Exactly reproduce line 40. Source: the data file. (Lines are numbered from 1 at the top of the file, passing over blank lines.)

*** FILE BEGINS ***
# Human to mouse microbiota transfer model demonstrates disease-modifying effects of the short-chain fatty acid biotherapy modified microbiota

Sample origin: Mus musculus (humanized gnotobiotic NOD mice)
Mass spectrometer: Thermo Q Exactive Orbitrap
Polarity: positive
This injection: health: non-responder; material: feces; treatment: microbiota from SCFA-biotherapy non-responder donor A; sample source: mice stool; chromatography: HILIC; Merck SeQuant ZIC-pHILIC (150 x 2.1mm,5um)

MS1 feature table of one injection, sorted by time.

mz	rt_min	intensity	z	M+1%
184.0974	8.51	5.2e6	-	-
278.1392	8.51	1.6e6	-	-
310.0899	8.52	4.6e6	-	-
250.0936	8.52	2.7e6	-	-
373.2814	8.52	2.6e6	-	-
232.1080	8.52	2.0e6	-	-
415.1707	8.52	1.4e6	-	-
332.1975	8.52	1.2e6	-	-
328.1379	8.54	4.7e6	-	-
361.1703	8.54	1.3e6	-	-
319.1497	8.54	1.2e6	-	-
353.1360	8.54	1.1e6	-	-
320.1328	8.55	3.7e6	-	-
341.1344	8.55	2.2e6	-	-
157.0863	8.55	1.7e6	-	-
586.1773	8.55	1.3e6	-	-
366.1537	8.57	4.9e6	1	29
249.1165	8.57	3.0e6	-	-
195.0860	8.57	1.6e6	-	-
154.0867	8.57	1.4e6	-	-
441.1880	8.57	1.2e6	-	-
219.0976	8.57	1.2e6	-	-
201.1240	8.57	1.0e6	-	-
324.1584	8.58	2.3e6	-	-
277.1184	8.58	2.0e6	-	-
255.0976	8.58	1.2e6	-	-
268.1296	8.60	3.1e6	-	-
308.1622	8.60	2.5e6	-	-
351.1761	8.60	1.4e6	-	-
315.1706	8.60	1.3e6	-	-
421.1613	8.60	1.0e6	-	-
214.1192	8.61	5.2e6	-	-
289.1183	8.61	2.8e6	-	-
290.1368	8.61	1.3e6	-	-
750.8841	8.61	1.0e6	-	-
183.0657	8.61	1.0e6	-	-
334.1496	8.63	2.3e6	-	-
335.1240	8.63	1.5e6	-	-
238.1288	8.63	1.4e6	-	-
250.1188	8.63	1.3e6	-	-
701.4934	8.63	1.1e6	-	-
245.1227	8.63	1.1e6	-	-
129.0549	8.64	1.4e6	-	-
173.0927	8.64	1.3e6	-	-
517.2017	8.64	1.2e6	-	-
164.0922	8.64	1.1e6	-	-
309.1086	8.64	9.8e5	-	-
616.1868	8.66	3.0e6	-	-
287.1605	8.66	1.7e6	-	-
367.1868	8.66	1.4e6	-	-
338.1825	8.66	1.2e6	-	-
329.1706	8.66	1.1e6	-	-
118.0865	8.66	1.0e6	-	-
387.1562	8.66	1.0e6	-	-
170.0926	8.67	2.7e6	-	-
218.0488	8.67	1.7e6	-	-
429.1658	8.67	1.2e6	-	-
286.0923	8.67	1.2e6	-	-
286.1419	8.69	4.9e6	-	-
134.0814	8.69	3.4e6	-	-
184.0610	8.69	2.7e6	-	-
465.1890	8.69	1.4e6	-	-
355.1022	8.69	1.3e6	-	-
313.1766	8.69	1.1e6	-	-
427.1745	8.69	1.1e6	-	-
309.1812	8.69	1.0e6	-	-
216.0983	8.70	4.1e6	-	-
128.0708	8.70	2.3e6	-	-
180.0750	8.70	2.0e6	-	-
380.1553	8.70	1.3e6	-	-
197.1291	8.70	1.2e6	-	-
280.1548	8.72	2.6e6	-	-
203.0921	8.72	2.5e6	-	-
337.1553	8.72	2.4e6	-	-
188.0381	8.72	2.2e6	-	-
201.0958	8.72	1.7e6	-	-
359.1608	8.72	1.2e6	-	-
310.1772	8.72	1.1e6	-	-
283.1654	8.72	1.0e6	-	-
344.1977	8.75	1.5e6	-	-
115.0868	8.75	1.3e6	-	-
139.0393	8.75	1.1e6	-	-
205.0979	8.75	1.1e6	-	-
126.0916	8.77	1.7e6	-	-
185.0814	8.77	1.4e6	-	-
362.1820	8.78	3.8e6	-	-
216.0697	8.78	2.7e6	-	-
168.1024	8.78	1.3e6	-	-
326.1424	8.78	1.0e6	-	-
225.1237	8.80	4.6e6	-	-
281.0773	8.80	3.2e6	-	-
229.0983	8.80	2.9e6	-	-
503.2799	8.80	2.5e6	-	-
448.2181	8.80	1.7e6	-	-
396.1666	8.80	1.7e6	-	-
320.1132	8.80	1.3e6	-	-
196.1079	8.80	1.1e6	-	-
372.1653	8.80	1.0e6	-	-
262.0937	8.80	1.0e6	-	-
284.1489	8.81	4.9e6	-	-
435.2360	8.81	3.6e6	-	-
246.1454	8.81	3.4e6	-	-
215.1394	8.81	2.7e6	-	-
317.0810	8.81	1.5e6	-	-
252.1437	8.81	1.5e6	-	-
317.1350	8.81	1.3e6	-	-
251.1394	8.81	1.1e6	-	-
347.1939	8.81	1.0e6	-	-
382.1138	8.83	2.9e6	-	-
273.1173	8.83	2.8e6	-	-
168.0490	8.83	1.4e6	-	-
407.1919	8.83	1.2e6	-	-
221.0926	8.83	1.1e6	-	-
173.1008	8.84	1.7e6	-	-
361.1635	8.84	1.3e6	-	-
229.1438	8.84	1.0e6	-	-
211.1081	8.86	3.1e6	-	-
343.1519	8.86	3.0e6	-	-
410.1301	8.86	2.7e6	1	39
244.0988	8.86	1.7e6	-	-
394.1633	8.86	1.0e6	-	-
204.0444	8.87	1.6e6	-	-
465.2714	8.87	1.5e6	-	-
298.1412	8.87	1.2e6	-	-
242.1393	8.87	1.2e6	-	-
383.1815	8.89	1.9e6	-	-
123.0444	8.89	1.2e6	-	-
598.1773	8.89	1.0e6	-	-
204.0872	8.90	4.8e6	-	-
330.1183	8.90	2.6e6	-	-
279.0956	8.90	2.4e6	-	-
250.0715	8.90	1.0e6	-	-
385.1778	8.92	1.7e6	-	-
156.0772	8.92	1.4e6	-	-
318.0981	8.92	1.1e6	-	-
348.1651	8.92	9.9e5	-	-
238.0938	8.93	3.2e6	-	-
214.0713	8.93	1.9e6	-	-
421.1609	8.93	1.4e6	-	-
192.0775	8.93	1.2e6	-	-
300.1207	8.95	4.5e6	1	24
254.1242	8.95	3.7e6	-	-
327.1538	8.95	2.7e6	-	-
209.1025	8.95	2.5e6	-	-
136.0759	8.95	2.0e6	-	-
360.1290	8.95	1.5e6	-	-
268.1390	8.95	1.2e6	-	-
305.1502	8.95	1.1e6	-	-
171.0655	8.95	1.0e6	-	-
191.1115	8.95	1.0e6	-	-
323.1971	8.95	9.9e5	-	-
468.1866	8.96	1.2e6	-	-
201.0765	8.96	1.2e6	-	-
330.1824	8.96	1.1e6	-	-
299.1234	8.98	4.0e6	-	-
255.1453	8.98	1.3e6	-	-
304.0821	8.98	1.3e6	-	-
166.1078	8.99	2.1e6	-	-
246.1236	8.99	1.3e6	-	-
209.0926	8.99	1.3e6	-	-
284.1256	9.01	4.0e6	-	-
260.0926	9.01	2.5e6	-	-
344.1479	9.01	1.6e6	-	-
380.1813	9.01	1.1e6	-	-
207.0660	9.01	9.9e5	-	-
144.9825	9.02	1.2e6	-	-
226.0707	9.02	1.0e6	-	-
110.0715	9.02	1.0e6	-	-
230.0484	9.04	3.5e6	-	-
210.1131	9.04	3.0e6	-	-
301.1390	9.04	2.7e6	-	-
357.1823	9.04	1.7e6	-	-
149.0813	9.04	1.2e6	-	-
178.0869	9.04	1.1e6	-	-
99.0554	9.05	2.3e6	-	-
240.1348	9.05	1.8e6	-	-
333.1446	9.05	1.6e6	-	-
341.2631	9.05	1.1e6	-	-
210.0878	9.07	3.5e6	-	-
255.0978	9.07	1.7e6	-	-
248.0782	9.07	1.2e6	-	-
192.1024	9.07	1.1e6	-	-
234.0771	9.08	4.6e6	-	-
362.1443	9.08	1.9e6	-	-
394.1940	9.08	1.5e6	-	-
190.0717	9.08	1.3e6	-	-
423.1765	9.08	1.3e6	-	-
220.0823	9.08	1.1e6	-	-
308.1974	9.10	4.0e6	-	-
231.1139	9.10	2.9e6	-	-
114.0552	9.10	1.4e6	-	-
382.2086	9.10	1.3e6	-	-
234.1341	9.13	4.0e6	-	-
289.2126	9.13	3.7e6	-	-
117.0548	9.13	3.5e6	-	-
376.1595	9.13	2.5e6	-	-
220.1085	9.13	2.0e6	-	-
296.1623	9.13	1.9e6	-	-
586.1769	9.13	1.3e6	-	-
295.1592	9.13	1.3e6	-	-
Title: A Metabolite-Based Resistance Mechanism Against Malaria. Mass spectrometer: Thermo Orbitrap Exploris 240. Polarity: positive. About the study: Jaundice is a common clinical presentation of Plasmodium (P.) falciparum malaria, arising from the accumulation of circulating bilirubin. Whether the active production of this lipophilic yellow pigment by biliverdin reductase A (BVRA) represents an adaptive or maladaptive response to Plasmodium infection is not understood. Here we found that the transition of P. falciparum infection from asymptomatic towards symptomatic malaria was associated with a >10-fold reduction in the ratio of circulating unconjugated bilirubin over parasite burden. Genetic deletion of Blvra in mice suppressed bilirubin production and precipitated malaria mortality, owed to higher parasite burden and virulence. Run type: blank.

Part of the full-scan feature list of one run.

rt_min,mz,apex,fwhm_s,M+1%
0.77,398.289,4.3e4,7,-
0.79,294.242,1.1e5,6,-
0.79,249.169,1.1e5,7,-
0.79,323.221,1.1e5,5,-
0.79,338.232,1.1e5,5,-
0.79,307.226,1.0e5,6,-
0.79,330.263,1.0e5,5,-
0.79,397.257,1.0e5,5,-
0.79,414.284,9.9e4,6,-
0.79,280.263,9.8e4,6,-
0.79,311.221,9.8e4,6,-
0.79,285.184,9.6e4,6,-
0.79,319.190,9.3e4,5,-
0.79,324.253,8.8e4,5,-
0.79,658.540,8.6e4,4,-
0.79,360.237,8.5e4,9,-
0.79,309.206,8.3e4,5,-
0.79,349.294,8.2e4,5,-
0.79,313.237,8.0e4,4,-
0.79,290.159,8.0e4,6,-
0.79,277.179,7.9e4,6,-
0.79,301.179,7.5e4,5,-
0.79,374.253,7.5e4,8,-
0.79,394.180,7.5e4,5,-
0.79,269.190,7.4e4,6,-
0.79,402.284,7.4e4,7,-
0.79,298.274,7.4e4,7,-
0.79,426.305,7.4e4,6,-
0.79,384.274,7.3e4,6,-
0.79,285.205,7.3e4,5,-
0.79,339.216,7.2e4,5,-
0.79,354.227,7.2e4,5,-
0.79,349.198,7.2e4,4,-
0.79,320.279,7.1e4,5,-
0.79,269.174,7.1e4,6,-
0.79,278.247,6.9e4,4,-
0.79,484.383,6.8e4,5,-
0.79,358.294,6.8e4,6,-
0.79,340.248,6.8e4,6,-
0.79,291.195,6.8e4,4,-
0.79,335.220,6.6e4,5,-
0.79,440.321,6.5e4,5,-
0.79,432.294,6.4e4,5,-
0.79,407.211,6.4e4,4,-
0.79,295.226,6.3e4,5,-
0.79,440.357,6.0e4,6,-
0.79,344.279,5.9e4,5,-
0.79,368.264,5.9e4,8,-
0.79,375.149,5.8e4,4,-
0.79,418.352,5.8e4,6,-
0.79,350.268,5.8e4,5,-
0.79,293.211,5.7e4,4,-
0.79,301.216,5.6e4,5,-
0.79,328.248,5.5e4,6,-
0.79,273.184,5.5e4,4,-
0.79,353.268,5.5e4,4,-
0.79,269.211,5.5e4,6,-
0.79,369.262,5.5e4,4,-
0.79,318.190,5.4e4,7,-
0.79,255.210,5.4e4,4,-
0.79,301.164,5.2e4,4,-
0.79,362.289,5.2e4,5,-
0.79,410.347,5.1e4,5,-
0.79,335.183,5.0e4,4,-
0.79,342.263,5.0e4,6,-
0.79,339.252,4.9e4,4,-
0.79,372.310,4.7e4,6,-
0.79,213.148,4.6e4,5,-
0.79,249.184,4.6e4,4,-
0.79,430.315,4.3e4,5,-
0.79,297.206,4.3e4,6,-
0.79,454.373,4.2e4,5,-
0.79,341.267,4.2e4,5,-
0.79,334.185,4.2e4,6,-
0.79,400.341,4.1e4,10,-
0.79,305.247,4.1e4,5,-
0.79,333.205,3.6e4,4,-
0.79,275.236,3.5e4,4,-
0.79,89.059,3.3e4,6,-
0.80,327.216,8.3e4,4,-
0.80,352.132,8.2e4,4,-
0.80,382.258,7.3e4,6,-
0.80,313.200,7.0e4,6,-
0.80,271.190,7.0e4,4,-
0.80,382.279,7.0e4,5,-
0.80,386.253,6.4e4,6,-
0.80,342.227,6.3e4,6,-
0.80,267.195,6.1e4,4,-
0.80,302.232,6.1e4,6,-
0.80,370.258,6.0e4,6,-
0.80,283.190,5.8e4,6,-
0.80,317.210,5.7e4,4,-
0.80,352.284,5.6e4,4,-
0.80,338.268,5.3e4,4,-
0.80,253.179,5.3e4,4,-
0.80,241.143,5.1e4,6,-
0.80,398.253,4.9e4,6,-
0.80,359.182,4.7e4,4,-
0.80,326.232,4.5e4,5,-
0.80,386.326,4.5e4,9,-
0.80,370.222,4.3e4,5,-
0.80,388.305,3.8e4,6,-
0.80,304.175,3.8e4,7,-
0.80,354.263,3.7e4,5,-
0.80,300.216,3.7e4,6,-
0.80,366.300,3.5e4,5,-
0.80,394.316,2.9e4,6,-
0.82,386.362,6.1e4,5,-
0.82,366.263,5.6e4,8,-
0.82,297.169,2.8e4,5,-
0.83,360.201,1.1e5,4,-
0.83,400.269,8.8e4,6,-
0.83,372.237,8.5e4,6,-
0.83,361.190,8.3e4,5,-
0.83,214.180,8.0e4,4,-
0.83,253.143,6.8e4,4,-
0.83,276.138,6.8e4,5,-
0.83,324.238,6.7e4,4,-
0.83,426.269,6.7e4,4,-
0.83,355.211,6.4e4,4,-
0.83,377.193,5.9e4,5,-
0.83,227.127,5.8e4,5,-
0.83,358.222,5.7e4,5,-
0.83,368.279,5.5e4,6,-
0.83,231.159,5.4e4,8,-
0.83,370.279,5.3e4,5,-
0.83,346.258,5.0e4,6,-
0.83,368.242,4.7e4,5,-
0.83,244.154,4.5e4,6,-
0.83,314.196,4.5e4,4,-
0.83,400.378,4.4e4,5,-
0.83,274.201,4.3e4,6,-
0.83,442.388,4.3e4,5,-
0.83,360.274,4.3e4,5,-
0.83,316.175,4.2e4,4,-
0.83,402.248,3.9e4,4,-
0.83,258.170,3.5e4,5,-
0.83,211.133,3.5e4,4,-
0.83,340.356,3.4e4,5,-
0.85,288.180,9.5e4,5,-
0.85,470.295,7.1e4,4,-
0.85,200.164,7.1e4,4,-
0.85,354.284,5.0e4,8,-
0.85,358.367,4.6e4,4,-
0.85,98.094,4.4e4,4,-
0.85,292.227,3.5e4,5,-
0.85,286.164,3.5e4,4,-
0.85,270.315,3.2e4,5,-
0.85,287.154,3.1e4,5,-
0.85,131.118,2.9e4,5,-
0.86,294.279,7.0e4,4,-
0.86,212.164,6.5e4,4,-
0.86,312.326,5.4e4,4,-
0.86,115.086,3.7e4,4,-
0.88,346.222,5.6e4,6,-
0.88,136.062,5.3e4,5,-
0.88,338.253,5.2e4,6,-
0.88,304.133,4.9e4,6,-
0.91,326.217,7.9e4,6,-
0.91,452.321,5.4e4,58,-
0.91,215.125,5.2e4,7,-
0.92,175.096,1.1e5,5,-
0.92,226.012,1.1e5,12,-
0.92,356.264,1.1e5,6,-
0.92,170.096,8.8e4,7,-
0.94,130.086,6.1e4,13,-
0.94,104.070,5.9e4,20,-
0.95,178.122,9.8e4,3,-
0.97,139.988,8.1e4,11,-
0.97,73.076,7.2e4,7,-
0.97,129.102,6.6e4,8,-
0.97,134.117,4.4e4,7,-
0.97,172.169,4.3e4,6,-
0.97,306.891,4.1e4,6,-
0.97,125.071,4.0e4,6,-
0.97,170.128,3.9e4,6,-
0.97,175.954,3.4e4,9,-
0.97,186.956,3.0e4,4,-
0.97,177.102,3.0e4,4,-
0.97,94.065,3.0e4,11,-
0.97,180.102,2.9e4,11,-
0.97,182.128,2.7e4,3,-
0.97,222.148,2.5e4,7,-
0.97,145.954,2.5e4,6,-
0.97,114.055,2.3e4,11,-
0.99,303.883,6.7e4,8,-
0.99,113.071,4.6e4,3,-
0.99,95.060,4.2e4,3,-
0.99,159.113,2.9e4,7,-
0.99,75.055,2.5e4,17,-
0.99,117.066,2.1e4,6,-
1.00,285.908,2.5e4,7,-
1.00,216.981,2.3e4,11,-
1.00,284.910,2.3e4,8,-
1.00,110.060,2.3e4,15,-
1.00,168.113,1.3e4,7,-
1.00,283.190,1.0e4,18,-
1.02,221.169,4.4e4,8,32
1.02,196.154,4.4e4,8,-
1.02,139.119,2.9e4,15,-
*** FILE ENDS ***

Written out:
289.1183	8.61	2.8e6	-	-